Archive:The Whitney Family of Connecticut, page 459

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The Whitney Family of Connecticut

by S. Whitney Phoenix
(New York: 1878)

Transcribed by Robert L. Ward.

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Whitney Family.
459
2313 II. George Frederick Wright, b. in Manlius, N. Y., 23 Nov. 1807; a fur-dealer; married, 28 Ap. 1839, at Fort Wayne, Indiana, Laura Louisa Parsons, who was born in Sandisfield, Mass., 27 Feb. 1823, dau. of Joseph Gibson and Roxana Lucretia (Case) Parsons. He was first employed, as an accountant, in Auburn, for two years, or more; then, for a time, in the same capacity, in the State Prison at Auburn; after which he went to Cleveland, Ohio, where he remained two years. Thence he moved to Fort Wayne, Indiana, and there engaged in the dry-goods trade, continuing for seven years, till the Spring of 1842, when he removed to Oshkosh, Wisconsin, and settled on a farm, which is now nearly in the centre of the city. Here he engaged in the fur-trade, which, with other enterprises, occupied his attention, till he died of consumption, at his residence on Algoma Street, 6 Jan. 1869. The following extracts from an editorial notice of his death, published in an Oshkosh paper, show something of his character, and of the estimation in which he was held: "Probably the death of no other person could create here a sensation so pro found, and so sorrowful, especially among the older residents of the city." 6967
"The old log-house, in which he first lived, has been carefully preserved, and still stands in the extensive and beautiful grounds which surround the more modern dwelling. He was one of the. sagacious few who early foresaw the destiny of the spot on which a city has grown up around him. During all the twenty-six years of his residence; in which he saw the canoes and Indian trails, of the early days, disappear, giving place to the steamboats and railroads, which the needs of an increasing civilization and a growing population demanded; and watched the wilderness become the busy, thriving city; he pursued the even tenor of his way, foremost in every good word and work; open-handed, generous, always dispensing an unlimited and most hearty hospitality; the friend alike of old and young, of rich and poor; respected by all; esteemed by a large circle of more intimate friends; and warmly loved by the few on whom he lavished the wealth of his great affections."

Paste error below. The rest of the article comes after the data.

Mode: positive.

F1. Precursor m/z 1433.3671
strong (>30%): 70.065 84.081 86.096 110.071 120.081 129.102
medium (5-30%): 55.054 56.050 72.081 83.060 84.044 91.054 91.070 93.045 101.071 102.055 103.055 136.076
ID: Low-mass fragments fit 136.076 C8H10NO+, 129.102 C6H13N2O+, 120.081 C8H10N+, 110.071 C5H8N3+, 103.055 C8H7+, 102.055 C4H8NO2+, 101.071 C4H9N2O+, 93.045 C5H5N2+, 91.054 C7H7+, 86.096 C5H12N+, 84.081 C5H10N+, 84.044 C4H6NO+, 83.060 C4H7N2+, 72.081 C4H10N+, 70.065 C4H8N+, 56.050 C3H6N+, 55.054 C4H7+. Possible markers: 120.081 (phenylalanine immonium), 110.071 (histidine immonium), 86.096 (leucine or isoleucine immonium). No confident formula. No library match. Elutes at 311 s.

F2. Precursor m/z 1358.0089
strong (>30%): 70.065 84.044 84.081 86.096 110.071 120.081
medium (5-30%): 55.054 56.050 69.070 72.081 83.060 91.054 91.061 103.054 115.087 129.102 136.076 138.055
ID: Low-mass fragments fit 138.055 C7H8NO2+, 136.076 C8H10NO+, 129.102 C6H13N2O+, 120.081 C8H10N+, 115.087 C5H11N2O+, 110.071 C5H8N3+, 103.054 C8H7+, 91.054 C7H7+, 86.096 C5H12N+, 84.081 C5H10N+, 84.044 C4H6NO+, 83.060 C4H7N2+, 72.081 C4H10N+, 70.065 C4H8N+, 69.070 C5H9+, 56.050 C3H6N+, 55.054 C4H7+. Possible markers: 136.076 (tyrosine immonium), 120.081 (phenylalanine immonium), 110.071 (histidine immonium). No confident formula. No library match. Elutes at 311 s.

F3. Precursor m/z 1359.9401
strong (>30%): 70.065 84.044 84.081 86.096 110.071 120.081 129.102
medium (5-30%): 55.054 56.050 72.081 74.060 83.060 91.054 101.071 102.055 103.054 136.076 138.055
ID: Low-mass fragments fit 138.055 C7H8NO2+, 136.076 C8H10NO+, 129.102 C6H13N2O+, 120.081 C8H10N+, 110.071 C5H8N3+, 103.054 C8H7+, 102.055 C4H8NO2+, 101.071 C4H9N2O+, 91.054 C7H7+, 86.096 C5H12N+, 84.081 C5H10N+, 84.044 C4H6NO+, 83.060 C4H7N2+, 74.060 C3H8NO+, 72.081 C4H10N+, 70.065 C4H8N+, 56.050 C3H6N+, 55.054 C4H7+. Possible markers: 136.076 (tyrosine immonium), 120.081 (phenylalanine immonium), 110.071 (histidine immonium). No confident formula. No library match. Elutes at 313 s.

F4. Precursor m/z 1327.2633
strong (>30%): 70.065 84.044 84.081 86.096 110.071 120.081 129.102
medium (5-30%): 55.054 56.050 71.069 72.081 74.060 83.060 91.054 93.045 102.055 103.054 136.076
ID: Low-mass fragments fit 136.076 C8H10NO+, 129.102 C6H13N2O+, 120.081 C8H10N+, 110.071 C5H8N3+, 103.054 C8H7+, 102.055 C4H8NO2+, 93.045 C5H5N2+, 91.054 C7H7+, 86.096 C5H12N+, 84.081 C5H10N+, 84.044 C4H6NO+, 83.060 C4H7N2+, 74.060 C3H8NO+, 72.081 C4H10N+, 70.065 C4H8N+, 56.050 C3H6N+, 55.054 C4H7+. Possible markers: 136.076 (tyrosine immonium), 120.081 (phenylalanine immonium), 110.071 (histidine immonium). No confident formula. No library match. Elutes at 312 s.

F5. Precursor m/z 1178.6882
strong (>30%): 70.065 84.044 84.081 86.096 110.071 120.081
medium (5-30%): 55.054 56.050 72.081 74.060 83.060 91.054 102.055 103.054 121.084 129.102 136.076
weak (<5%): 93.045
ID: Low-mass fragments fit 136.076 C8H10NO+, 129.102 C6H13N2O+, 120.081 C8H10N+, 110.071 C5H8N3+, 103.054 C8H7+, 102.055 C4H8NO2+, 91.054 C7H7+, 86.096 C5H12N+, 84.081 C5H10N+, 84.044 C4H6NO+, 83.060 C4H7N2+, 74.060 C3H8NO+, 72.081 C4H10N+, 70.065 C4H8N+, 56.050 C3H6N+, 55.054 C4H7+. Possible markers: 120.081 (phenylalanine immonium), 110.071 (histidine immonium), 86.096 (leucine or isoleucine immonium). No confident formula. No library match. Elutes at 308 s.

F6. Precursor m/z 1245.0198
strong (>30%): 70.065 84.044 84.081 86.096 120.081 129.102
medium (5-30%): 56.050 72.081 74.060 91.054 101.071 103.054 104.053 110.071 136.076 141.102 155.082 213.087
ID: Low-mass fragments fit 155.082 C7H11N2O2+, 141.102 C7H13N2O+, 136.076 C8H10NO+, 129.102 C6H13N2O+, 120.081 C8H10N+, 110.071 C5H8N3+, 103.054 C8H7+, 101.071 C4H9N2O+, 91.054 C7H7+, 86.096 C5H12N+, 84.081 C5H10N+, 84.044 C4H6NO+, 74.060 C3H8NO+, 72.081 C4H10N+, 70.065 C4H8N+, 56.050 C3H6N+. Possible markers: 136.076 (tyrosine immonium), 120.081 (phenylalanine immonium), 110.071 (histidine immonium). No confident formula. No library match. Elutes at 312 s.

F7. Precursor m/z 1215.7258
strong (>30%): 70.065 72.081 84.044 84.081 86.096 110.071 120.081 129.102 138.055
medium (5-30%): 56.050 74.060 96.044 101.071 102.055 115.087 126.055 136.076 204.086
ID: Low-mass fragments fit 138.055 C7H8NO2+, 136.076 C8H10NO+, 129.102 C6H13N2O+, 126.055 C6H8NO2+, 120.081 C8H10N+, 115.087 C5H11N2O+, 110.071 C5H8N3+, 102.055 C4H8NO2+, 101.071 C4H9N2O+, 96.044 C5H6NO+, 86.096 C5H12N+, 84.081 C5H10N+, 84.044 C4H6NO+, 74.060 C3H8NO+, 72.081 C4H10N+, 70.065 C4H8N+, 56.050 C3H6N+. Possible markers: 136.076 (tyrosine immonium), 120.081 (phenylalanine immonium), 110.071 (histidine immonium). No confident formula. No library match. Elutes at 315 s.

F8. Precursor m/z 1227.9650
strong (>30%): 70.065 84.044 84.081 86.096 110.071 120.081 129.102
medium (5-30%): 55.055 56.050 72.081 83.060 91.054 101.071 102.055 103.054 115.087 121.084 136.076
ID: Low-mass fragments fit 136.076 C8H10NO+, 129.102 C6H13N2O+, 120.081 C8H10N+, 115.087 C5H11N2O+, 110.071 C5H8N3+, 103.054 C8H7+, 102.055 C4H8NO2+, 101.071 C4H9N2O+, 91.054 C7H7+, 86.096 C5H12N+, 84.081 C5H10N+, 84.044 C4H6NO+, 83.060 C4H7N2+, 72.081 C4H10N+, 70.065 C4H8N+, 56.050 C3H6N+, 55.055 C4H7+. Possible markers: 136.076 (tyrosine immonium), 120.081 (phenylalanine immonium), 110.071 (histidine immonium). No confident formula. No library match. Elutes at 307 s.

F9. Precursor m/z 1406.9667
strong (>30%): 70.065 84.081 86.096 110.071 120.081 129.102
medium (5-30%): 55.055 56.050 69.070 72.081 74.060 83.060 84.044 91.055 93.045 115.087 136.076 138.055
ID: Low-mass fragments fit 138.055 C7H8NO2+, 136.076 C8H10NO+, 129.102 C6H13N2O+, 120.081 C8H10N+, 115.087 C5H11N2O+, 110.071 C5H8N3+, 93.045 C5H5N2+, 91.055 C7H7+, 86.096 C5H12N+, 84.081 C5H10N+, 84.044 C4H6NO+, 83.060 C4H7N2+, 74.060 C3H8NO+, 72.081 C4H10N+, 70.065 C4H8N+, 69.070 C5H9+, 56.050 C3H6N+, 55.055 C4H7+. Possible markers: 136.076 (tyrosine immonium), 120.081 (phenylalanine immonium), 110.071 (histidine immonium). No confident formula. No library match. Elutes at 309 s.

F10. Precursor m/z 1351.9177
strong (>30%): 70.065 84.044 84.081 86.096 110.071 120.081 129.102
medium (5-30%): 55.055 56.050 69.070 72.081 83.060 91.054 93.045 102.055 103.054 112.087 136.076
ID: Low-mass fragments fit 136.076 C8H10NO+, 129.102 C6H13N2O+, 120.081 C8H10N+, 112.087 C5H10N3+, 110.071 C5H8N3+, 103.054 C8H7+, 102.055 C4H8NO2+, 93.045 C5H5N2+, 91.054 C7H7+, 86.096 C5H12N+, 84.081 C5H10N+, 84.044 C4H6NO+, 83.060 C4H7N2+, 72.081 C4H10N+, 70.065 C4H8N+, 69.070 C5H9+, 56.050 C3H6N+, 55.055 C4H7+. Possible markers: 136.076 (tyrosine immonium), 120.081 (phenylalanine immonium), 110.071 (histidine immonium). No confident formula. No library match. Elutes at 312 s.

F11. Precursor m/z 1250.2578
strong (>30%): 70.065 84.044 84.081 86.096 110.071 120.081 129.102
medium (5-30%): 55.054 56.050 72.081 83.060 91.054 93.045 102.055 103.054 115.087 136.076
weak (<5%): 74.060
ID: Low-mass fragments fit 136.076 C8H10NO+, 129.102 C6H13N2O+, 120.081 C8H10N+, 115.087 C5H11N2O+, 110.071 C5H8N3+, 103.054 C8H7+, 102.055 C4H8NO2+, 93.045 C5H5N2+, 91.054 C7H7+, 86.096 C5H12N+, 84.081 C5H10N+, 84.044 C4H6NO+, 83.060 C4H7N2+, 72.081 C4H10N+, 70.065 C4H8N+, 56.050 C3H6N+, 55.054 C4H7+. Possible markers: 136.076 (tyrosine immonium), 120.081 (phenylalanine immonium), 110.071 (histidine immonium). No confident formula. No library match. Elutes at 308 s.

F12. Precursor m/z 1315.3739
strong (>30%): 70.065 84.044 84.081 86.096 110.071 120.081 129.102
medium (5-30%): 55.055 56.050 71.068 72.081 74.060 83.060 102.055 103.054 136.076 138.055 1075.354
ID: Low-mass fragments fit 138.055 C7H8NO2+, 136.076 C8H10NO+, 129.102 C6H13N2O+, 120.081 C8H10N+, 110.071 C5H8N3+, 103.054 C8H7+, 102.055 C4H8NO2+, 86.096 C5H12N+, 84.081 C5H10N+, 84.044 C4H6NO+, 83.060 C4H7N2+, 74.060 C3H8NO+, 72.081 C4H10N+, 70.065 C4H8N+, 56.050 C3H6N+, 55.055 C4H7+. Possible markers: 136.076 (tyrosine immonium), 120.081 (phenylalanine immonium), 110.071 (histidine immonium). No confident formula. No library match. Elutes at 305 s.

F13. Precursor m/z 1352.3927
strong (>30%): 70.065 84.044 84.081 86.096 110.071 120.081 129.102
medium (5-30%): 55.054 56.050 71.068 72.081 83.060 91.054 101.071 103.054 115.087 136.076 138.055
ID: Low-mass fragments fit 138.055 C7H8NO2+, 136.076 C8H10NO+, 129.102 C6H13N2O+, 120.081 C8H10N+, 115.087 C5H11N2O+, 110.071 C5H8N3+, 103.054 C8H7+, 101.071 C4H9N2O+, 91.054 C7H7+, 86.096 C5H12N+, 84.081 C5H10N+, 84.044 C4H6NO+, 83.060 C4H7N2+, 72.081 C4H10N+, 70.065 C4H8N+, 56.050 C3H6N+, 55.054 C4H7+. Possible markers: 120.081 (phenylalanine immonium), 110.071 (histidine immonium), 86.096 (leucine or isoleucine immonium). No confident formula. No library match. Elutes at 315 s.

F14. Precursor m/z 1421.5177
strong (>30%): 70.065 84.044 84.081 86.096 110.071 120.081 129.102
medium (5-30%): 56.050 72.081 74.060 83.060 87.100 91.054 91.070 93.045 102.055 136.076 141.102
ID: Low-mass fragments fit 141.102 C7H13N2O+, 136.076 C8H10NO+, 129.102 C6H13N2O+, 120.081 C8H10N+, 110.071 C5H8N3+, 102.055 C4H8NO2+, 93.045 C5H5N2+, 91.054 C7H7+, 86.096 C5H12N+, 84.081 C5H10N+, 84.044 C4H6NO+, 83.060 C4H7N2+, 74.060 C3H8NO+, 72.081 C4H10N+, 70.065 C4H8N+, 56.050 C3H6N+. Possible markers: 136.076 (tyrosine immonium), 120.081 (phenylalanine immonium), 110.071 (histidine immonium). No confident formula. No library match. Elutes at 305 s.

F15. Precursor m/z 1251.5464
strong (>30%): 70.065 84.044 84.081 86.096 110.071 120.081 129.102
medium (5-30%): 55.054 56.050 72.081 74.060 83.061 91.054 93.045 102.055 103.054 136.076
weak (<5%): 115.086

"During all his residence here, Mr. Wright has been extensively engaged in the purchase of furs, and by steady attention to business, and a keen shrewdness that was always mingled with his jolly, unfailing good- nature, together with the increase in value of his real estate, he accumulated a respectable fortune, notwithstanding the heavy losses he experienced in some public enterprises. His business frequently required tedious journeys through the frontier settlements; and probably no man was so well known, from the Wisconsin river on the West, to away up into the peninsula of Michigan on the North, in city, town and hamlet, down to the settler's rude cabin, or the ruder wigwam of the Indian in the still far woods; and wherever known, he was trusted and loved, and his coming hailed with delight."
He held the office of justice of the peace, and other County offices. His widow was living at Oshkosh in 1874.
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